New or old, plastic, steel, carbon, wooden, alloy, fibreglass or concrete vessels all differ and require different styles of protection. All vessels require protection, inside and out, topsides and bottom. It is the individual nature of every single vessel that indicates the importance of understanding what corrosion is, types of corrosion and the various methods that can be implemented in order to save your vessel from certain deterioration. When in doubt, contract someone who does. The initial outlay for facilitating a professional will save you heartache and cold hard cash in the long run.
Understanding what can affect your vessels protection levels is paramount in determining the level of action that is required: Shore power and on board power influences affecting boats in many ways and raises numerous questions:
• What anodes are required for your boat? Have you made the correct choice?
• What determines a good Cathodic Protection system from a bad system?
• DC (Battery Power) power systems affects vessels exceedingly worse than any stray shore power. Are you using the correct systems, is your wiring up to scratch?
• Faulty and household electrical appliances installed onboard, how can these affect your vessel?
• What types of corrosion is taking place on your vessel now?
• Aluminium Oxide
• Ferric Oxide
• Atmospheric corrosion
• Galvanic corrosion
• Stray currents
• Crevasse corrosion
All metals want to revert back to their original state which is originally dirt (ore). Without the correct protection regarding both Cathodic Protection Systems and surface coatings – one thing is certain – your vessel will suffer and you will pay the price.
Galvanic corrosion occurs when two dissimilar metals form a natural battery when placed in contact with each other while partially or completely immersed in an electrolyte. Seawater is a perfect electrolyte. Metals vary in their reaction to being part of this natural battery. Metals that are more active are less noble or anodic (creating a more negative voltage). In a galvanic cell a less noble metal like alloy, zinc or aluminium, will dissolve sooner than a more noble metal like brass or stainless steel.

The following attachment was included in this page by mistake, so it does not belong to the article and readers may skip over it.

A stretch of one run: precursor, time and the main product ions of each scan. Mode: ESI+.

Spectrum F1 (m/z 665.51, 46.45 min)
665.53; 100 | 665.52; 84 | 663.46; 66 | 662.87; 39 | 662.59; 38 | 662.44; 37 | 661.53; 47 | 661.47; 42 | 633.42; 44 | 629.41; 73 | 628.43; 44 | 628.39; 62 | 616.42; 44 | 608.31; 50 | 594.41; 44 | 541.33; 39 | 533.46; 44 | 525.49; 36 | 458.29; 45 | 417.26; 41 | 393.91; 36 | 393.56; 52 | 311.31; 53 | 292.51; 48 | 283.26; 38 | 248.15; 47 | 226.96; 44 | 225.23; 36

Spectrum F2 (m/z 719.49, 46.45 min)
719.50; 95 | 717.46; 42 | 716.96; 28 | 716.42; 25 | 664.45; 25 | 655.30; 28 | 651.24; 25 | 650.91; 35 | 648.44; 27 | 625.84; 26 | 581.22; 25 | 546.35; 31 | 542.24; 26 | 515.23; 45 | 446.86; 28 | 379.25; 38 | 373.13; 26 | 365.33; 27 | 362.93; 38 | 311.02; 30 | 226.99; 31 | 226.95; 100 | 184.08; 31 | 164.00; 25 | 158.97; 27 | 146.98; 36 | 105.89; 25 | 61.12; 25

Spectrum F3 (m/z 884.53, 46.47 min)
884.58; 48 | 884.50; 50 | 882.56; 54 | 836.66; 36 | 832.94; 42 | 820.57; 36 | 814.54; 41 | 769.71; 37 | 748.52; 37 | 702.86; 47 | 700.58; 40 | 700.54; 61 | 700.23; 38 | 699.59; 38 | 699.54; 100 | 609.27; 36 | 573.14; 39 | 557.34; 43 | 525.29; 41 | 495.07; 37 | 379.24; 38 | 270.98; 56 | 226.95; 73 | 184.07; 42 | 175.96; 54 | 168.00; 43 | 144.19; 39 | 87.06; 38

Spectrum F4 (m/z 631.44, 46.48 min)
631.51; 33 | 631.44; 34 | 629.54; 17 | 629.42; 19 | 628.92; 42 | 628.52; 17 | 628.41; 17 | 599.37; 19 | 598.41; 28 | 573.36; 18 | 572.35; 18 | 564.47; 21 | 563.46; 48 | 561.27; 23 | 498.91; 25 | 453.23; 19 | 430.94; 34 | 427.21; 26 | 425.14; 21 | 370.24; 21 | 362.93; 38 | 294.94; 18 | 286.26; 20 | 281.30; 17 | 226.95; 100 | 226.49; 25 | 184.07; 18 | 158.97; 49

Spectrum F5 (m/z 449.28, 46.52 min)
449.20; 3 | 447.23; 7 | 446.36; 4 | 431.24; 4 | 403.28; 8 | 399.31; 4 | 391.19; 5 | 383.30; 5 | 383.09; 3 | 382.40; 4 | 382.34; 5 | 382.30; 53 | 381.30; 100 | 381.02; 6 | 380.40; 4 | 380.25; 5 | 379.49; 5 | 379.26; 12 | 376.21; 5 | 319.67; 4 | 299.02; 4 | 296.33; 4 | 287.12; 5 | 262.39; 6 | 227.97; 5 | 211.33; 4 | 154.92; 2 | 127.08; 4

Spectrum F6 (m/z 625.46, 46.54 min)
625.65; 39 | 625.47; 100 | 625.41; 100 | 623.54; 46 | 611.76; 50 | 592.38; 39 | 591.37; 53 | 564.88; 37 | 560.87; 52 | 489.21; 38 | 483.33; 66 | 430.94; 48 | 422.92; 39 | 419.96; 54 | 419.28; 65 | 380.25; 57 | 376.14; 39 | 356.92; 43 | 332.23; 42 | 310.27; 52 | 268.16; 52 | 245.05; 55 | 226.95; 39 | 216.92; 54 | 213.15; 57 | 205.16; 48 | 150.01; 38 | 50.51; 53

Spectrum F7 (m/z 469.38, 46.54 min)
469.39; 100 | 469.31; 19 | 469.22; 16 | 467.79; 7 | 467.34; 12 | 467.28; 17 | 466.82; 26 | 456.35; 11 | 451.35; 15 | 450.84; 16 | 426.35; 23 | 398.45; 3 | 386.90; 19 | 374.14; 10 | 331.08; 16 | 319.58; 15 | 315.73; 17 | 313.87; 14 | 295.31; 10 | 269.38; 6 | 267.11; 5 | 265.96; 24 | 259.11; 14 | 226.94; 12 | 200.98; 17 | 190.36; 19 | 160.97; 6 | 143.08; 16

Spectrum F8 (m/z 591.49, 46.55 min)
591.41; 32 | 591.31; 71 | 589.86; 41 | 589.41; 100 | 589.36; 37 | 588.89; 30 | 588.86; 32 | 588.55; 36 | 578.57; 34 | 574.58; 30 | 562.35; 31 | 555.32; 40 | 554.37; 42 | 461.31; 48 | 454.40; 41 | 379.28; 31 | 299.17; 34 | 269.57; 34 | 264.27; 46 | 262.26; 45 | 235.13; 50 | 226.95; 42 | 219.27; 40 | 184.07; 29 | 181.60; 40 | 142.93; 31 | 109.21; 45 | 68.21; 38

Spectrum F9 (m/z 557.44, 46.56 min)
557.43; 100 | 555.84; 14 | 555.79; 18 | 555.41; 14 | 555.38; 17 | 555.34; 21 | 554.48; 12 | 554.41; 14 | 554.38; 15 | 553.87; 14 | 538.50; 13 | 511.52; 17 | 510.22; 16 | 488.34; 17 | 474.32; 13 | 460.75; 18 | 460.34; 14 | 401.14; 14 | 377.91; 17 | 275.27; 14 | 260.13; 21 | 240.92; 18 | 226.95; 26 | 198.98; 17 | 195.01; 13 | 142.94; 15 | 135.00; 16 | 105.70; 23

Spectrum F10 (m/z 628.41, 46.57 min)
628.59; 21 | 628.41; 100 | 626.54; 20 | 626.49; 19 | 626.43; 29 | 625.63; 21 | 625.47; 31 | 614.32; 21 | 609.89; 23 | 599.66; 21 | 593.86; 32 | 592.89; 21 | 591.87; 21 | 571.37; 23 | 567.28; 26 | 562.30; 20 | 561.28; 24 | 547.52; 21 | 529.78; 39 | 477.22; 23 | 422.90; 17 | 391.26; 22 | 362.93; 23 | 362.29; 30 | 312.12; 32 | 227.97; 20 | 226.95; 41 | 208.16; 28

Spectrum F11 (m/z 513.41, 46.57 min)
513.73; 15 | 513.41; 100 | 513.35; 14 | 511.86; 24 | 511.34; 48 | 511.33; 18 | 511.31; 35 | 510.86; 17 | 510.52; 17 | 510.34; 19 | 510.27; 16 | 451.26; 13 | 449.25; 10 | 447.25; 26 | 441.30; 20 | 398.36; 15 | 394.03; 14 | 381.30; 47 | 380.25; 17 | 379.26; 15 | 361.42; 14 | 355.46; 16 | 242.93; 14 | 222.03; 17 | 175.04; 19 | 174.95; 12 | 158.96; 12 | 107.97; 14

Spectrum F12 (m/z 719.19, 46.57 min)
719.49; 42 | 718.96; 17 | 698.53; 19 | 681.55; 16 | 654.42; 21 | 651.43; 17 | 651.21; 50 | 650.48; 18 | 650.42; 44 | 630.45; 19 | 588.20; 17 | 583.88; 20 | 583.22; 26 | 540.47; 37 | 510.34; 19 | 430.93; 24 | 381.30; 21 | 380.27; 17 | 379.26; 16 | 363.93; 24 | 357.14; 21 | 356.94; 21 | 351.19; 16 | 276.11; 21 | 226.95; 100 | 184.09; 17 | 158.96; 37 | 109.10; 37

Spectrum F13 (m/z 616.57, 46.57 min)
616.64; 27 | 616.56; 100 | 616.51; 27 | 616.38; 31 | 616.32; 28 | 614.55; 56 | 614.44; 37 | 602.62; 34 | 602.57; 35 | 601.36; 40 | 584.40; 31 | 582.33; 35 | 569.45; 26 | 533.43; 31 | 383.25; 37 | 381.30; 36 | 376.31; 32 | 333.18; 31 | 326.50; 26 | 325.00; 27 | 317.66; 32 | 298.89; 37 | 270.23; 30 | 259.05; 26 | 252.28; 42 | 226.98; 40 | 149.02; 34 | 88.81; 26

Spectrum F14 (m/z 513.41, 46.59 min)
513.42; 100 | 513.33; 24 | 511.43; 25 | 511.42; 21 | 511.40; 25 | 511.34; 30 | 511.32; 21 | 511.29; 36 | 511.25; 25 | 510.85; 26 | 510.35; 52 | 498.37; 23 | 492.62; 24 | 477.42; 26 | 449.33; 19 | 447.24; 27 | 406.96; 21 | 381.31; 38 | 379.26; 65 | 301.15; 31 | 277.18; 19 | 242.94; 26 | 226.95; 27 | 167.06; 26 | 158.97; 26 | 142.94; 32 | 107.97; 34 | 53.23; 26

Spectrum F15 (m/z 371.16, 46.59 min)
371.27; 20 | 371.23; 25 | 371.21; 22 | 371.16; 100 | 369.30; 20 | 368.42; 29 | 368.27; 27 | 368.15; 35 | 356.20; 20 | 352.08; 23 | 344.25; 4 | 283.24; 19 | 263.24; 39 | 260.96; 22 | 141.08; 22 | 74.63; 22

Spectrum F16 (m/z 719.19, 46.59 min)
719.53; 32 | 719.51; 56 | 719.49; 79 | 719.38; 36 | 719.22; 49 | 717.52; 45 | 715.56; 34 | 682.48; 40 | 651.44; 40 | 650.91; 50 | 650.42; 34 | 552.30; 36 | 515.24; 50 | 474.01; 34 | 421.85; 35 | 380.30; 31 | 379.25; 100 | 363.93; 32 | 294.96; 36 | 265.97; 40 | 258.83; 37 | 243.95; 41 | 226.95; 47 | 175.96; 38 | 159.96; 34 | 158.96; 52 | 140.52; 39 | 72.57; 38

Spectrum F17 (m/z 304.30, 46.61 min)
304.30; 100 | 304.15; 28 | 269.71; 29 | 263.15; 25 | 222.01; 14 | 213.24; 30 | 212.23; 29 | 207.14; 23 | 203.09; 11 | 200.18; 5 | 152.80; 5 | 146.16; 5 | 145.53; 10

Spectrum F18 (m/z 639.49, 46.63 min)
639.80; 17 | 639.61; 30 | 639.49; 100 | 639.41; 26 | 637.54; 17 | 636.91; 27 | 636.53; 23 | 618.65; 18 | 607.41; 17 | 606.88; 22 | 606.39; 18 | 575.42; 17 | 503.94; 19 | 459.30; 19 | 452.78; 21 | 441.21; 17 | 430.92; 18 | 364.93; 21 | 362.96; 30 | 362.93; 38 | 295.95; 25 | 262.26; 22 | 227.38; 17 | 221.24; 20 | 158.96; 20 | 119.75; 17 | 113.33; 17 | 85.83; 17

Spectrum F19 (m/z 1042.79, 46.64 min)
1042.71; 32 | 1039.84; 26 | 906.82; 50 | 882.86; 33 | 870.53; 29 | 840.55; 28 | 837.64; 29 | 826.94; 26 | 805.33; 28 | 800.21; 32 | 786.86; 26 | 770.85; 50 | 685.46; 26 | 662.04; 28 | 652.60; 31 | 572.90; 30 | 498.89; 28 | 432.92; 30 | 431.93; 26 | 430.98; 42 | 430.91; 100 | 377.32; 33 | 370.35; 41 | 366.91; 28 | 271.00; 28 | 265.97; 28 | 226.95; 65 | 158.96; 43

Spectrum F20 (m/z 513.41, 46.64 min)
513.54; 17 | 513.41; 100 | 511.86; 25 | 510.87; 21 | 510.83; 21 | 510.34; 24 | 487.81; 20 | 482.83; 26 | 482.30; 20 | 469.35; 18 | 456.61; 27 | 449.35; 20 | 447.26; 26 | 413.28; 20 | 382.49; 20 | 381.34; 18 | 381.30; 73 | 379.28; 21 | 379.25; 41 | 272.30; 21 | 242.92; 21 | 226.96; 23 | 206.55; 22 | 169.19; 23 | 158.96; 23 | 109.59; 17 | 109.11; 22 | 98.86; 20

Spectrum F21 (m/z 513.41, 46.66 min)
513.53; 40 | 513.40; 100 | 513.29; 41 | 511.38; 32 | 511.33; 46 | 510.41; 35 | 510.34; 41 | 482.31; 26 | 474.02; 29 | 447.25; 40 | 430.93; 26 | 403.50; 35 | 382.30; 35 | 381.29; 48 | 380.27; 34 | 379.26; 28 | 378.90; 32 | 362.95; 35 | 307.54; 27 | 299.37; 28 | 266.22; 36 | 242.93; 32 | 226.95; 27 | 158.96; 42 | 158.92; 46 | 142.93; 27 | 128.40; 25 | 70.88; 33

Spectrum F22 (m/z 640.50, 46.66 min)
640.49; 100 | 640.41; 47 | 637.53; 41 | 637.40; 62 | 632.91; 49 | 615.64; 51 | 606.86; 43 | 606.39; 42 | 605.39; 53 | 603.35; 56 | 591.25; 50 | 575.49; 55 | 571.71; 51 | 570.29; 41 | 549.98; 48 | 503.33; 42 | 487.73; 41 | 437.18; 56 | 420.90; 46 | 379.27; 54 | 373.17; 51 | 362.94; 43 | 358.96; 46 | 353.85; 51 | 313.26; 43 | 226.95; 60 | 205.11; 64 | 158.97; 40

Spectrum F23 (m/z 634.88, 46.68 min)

Failures in seacocks and through hull fittings can be linked to being galvanically coupled between stainless and bronze or between different grades of similar metals with no cathodic protection. Some signs are when the skin fitting is turning light or dark green, then going black then to white which means the fitting is highly active and the material is gassing (dissolving).
Avoid using bottom paint that is incompatible with the vessel hull material, keel, or drive leg material. A good example is copper-based bottom paint on an aluminium hulled boat or on alloy drive legs, which will sacrifice to protect the copper-based anti foul. A good primer will create a barrier between the hull and the antifoul – stopping osmosis, under film corrosion and reduce anode dissipation.
Crevasse corrosion is where a shaft and shaft gland or rudder and rudder gland that are not electrically connected together and have different ‘galvanic’ values due to differing metallic composition (can be small or large differences). Where crevasse corrosion establishes, the water turns acidic and corrosion can be aggressive. This can be passified by electrically connecting the shaft and shaft gland electrically together to a hull anode.
Protecting bronze and stainless steel on wooden a wooden boat is a fine art, using zinc and you run the risk of Alki attack or wood rot below the water line, and worse corroding your fasteners in the wood. An article dedicated to protecting your wooden vessel will be released in the coming editions.
Much like you service your engine or replace anodes, your cathodic protection system should be considered as an asset to your vessel – a way of safeguarding from unwarranted damage. Without a correctly functioning cathodic protection system your vessel is at risk from costly and potentially catastrophic damage. Electralogic are specialists in all things to do with cathodic protection. No matter what your issue or concern, contact Electralogic on (02) 4381 0790 or email@example.com for more information.
Look out for further articles by Electralogic on “Protecting Your Assets”:
“Cathodic Protection: What you need to know”
“Small electrical faults … massive effects”
“Cathodic Protection & wooden vessels – can it be done?”
Brian & Jessica Gatt
Electralogic Pty Ltd